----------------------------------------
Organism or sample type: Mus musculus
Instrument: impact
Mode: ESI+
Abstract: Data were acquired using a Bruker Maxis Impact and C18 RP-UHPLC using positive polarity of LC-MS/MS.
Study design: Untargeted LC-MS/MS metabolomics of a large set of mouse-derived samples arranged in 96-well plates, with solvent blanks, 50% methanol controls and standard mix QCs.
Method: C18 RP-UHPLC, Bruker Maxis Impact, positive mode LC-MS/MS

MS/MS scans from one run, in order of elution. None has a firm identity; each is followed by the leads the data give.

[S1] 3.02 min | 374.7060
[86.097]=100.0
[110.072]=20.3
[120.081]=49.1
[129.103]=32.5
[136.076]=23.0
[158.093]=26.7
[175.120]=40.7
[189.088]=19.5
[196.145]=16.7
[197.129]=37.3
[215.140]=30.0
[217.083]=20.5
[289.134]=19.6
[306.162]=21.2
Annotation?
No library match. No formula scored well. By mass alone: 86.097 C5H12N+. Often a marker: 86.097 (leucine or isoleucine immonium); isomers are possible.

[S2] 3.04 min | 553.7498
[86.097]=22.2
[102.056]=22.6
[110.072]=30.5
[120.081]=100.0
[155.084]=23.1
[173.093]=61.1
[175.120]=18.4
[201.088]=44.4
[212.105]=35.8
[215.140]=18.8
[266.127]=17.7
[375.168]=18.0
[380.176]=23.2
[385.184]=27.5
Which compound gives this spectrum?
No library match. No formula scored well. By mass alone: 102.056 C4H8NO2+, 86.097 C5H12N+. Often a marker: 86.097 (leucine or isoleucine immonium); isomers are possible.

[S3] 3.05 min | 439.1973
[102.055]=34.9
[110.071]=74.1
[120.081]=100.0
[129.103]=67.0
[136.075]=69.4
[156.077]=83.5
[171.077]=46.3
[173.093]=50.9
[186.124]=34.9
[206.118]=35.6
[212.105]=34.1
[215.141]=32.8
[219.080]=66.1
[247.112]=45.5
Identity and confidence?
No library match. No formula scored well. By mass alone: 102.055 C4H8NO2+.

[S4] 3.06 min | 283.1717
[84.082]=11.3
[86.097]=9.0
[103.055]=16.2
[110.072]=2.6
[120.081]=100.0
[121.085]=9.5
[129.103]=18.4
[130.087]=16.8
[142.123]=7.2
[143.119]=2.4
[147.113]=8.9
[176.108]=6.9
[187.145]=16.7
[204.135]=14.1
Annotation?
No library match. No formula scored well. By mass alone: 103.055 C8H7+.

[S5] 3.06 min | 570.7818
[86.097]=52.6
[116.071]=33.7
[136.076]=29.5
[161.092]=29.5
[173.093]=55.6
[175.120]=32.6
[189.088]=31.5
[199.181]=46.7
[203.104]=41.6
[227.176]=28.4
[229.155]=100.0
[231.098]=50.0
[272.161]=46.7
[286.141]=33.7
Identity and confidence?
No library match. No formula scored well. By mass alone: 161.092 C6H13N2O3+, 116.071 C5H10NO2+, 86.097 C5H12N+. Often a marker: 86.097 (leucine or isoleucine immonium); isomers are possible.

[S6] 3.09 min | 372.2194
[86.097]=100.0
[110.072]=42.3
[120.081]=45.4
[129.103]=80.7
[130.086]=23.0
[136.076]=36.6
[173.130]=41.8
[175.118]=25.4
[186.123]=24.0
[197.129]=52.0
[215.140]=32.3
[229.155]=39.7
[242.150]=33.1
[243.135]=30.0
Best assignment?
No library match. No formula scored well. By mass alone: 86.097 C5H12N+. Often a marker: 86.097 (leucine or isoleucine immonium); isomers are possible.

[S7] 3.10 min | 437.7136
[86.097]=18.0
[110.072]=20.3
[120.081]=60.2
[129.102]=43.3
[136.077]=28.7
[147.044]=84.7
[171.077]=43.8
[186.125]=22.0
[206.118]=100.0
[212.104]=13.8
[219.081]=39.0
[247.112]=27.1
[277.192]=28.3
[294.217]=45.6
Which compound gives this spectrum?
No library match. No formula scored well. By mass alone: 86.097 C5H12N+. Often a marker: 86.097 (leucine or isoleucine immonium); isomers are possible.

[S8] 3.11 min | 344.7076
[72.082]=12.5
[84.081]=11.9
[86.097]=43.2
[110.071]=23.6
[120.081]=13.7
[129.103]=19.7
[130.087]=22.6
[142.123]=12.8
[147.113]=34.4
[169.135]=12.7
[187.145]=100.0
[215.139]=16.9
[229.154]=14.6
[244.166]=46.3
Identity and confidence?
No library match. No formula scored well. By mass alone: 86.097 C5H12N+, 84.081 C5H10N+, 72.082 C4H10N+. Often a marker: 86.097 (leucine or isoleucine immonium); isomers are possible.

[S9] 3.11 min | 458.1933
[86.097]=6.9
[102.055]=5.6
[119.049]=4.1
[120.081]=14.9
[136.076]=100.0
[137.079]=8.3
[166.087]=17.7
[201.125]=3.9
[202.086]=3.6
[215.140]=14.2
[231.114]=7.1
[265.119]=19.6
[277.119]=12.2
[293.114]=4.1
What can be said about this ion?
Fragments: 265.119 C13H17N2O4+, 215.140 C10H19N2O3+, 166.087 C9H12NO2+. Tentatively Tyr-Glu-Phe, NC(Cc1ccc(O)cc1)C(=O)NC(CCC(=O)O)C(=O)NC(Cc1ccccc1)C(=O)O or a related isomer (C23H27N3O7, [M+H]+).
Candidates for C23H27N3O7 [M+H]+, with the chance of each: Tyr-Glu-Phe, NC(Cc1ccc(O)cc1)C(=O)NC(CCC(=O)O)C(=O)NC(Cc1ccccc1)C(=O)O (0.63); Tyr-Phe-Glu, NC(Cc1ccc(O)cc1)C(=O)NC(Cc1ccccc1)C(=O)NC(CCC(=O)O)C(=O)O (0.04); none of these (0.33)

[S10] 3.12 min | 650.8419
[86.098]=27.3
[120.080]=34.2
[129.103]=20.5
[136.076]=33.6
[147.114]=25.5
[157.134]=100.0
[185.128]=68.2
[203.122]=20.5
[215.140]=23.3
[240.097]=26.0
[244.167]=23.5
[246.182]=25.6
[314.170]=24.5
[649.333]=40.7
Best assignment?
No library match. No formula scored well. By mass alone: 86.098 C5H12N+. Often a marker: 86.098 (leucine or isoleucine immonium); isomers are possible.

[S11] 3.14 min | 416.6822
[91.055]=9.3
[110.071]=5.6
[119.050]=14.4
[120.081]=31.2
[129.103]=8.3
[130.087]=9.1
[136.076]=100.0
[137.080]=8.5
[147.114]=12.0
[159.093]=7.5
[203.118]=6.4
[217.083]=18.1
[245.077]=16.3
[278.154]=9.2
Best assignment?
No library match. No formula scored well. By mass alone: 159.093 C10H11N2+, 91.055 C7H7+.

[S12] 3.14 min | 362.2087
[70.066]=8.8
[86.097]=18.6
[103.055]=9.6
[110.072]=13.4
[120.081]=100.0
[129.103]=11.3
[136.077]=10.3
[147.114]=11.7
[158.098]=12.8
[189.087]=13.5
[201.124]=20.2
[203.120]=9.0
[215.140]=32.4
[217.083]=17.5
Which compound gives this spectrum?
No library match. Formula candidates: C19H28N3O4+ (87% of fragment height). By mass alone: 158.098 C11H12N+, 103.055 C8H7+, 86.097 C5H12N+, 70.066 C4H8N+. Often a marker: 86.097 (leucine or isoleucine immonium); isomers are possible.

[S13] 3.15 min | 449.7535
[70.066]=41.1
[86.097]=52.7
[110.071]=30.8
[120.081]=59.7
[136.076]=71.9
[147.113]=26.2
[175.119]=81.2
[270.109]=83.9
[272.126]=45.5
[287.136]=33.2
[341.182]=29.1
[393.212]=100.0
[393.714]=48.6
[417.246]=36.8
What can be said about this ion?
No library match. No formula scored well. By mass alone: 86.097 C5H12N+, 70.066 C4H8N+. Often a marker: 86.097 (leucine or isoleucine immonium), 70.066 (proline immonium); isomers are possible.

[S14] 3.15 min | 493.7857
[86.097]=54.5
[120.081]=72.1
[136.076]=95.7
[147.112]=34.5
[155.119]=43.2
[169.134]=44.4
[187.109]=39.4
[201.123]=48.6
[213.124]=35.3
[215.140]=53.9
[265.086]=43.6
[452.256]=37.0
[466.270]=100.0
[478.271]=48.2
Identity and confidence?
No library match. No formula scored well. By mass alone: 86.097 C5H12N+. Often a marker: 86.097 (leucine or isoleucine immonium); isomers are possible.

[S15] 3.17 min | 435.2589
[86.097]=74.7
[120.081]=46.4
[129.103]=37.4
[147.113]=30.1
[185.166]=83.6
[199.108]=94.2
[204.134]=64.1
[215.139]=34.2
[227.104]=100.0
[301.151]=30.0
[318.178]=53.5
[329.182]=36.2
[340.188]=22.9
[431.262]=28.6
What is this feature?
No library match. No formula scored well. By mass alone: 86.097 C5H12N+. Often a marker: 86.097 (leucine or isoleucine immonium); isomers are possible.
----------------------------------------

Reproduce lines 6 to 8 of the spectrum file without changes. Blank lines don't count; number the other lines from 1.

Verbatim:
Method: C18 RP-UHPLC, Bruker Maxis Impact, positive mode LC-MS/MS

MS/MS scans from one run, in order of elution. None has a firm identity; each is followed by the leads the data give.

[S1] 3.02 min | 374.7060